Cry Me A River

The day I took these photos was the day my Mom had passed away. It was around 4:30-5pm on Feb 20th and I’d just driven from the hospital after many hours there and the sorrow of leaving my Mom, and her leaving us.  When I got home, my dog was itching to go out, so we drove down to Ashbridges Bay. When I saw this, I was bowled over by this ‘flood’ of melted snow. It was odd, but beautiful. And it was foggy. I was in a fog. Fog seems to add sadness and beauty to things I find. And silence. Kind of perfect really. I remember posting these photos on Facebook when I got home and messaged a friend asking, “Is it horrible of me to post photos the day my Mom died?” She immediately wrote me back and said, “No, of course not. It’s your connection to people and allowing you to do what you love, with love.” I thought that was sweet. The days that followed this one, the weather spoke to me vividly. There was an incredible sunset the night of Mom’s funeral and the next morning (and late afternoon) sunbeams that shot through the grey clouds. I remember looking up, smiling and thinking she was sending us a message. I haven’t seen an amazing sky since then, but I haven’t really paid attention. Those days were super-charged, and seem to have carried me along.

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‘A Thing of Beauty is a Joy Forever…’

This is the first line from my Mom’s favorite poem, Endymion by John Keats. I just found this out at her funeral, which was on Tuesday. It makes me sound like we weren’t close, but we were. My sister, who had told a funny story around that poem, had also just found out this was Mom’s favorite poem a few months back. And my other sisters had no idea. My Mom was an open – and closed – book. How can she be both you ask? She was vivacious and social and fun, yet kept her cards/feelings close to her chest. And to God. She was religious, but didn’t burden us with following the faith, she survived some painful experiences, including the loss of two of her grown children, and many years with a fun, but sometimes unmanageable husband, yet she danced through life with a genuine grace, beauty and charm. I think it was the strength of that generation of women (she was in her 97th year when she left us) that has shown us that we can pretty much survive anything compared to what they endured. A true beauty in every way and a wonderful mother. She will be missed. The photos of the sunset were taken the day of her funeral. Just magnificent and colourful. Like her. And the following late afternoon, the sunbeams shining through made me think that she had found her maker, and they were sitting down together for a good ole chinwag. RIP Mom  ♥  Elda Walton: July 10, 1921 – Feb 20th, 2018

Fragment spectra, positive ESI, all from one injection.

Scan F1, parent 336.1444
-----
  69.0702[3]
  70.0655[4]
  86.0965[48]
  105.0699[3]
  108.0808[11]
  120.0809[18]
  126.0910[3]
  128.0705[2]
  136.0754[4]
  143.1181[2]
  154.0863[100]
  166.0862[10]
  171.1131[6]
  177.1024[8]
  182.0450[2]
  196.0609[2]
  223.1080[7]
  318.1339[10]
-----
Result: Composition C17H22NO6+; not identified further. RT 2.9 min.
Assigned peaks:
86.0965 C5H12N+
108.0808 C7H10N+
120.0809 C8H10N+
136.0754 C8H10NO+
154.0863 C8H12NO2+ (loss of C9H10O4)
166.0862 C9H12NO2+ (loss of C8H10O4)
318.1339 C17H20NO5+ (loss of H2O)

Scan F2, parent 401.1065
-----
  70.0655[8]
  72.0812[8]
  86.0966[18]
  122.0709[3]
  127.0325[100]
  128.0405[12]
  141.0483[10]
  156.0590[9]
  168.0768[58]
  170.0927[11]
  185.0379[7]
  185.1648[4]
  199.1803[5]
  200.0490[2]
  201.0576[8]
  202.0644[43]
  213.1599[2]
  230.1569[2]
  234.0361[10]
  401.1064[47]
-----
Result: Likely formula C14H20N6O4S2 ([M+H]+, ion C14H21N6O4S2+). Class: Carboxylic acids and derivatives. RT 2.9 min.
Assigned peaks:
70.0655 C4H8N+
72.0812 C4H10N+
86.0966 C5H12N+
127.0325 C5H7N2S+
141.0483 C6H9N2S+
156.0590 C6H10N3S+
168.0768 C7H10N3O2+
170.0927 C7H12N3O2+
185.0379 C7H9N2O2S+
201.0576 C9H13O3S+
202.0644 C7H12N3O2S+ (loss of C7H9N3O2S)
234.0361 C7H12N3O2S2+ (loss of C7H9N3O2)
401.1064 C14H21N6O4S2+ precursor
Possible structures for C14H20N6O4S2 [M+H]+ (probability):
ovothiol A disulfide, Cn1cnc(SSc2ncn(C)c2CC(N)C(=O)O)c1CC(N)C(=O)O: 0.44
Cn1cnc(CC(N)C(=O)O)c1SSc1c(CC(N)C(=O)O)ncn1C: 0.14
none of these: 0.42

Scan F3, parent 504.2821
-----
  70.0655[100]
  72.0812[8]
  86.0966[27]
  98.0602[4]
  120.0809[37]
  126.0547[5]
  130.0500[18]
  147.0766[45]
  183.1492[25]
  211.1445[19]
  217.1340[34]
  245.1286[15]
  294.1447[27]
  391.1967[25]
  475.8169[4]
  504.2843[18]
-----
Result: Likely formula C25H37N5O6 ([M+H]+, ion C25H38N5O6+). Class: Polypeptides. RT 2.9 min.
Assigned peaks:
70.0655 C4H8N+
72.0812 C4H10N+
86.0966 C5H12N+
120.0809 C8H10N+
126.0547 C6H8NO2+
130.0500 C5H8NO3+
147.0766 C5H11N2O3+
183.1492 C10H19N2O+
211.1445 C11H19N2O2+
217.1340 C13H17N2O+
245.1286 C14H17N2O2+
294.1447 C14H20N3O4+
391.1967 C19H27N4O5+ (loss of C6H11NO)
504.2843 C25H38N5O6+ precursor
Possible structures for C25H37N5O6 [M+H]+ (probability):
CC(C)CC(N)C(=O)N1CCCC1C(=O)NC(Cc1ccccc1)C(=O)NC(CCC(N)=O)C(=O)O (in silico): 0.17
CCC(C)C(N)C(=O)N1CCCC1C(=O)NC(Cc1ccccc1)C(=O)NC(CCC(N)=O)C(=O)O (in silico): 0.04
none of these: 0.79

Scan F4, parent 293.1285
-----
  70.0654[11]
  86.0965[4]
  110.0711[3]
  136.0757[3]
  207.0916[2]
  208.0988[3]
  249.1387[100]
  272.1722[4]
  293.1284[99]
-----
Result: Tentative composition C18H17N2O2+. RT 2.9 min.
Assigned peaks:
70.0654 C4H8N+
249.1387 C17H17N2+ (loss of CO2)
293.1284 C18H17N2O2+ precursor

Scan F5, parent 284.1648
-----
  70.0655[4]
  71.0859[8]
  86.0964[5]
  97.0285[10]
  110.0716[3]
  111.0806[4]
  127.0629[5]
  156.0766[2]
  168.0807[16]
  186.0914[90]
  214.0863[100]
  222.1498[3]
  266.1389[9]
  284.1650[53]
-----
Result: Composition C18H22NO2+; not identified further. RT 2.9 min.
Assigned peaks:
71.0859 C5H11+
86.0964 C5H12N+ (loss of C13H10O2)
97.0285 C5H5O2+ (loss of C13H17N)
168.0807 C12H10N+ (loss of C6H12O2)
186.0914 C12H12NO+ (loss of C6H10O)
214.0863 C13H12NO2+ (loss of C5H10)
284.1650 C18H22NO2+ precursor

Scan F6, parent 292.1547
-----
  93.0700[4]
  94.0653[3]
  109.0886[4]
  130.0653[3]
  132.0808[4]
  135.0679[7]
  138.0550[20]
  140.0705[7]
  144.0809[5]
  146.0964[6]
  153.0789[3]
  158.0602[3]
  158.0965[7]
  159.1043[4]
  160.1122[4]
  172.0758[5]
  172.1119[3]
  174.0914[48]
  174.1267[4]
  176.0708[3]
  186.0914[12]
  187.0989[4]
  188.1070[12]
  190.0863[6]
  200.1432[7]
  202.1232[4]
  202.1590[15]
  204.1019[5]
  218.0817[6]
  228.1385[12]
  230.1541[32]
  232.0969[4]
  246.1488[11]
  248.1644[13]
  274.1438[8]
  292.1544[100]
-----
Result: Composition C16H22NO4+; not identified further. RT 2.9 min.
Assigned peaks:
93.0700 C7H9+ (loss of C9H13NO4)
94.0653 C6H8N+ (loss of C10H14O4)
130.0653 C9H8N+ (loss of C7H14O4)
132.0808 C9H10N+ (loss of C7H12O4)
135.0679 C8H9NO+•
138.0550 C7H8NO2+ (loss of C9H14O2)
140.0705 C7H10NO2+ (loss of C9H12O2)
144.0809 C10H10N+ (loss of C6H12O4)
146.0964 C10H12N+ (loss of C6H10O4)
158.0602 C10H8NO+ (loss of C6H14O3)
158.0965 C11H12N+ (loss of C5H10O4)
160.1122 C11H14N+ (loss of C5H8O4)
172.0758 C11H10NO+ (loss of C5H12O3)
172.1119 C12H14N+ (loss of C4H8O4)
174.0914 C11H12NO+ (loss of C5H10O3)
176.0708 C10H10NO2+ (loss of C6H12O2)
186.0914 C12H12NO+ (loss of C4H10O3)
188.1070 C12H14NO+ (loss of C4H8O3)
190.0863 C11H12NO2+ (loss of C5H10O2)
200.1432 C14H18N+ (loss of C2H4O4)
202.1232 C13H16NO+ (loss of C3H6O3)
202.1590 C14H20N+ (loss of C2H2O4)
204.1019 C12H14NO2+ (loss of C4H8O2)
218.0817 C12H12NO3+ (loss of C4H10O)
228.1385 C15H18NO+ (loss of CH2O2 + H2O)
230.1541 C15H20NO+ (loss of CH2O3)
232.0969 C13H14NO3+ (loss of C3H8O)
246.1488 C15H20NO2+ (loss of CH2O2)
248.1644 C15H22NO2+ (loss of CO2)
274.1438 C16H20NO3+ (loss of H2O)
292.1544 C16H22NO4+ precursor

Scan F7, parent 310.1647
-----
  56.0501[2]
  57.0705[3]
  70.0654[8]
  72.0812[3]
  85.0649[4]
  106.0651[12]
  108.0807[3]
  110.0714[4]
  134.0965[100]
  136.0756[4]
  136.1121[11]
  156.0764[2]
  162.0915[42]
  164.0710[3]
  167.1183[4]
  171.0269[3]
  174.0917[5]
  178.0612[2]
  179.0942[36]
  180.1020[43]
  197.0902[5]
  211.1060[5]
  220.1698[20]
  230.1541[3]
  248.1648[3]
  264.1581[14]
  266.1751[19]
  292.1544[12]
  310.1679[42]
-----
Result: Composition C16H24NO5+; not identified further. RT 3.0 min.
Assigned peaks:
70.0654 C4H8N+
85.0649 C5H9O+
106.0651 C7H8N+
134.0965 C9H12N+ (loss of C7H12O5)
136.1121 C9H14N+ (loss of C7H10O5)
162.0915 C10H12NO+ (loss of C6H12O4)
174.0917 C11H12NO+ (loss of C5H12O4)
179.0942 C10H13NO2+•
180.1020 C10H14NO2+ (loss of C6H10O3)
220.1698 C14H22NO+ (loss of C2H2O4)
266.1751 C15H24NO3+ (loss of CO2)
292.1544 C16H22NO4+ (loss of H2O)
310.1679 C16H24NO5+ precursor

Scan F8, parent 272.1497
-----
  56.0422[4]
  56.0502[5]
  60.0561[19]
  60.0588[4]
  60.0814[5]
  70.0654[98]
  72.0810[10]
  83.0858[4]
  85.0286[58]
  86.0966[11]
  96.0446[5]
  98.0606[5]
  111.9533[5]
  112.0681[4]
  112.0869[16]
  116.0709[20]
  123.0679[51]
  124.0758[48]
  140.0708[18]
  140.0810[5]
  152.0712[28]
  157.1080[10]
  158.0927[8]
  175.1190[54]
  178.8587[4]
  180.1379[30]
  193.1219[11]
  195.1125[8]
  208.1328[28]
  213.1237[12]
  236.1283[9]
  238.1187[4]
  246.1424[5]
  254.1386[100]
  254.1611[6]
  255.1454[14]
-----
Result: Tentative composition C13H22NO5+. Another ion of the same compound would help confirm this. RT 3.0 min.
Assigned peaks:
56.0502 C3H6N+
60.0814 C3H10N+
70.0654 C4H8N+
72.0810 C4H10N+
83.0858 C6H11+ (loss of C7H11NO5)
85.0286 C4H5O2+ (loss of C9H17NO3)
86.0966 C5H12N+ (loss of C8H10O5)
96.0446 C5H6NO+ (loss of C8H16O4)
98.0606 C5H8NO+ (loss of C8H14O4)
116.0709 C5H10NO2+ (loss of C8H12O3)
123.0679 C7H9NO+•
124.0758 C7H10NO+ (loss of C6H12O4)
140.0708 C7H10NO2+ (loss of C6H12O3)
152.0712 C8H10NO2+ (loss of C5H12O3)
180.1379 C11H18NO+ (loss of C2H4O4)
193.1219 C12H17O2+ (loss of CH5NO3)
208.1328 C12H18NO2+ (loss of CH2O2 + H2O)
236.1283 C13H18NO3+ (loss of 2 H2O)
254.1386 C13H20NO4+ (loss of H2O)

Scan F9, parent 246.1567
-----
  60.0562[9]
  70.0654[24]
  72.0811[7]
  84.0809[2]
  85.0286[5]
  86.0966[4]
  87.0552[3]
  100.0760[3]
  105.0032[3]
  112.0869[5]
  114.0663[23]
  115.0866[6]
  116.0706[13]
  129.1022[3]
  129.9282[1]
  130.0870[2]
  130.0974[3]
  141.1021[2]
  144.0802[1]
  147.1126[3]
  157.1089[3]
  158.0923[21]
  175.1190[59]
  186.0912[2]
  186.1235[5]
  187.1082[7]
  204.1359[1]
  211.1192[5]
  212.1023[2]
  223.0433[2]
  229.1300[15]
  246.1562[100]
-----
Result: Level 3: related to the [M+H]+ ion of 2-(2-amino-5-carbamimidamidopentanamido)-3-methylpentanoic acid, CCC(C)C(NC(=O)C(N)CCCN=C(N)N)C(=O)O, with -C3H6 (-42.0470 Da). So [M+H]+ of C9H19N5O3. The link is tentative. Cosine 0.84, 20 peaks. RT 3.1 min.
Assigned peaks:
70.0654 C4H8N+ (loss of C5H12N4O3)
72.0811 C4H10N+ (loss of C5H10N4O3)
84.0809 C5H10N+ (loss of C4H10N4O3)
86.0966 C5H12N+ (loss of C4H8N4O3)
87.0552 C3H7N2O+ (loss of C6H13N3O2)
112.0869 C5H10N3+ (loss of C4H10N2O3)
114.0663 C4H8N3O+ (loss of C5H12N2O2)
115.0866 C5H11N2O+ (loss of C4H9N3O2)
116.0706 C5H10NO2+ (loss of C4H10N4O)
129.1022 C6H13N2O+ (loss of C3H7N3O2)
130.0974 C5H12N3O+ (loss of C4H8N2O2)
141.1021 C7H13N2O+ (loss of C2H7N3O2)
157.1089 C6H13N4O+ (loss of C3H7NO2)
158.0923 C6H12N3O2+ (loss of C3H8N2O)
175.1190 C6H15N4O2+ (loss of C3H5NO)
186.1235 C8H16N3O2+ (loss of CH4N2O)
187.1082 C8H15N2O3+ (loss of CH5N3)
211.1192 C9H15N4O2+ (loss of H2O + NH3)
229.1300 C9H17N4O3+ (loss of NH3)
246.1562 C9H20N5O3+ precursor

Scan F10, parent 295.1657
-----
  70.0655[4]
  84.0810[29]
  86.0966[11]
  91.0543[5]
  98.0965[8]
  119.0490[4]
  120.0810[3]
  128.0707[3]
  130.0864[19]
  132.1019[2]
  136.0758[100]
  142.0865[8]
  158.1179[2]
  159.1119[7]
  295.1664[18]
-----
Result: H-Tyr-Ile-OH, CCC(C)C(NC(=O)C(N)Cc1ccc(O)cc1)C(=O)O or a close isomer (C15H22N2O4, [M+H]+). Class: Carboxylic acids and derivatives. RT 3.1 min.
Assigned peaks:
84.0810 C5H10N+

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2018 Toronto Calendar

Hello! It’s that time of year where I put together a calendar of photos I’ve taken on my walks around Toronto. As I haven’t been doing my daily walks with Sunshine since May (when she passed away) I’ve decided to go further afield than Leslieville, and include other parts of this city this year. If you’re interested in getting one, please contact me through this site or drop me an email at diane@dianewalton.com – $20

Here’s a few of the pics that will be in it.

Thanks!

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Life in A Day…or….The ‘Sliver of a Crescent Moon’ Crazies

*This blog was written back in 2010. Not ‘that’ much changes in seven years. The dogs are (sadly) gone, I’m not at the same office, I haven’t used an online voucher in eons and yoga is not a daily ritual anymore. But…the gist of this applies today. I have to say my crazy real estate days aren’t so frequent, but this gave me a good laugh. I hope it does for you as well. It’s long, but so were these few days!

 

Just yesterday, I was sitting with my mother on her balcony; a beautiful sunny Mother’s Day, drinking mimosas. We had a great eggs benny brunch, I stayed for the afternoon and well, the rest of the day was a pleasant close.
Today? Well, according to sage Kathyrn, Oh Great receptionist at my office, she informed me that today, when the moon is just a sliver of tiny brightness, is when people go cuckoo, not the full moon.
How we got onto this topic is another story, but let’s just say things make more sense now.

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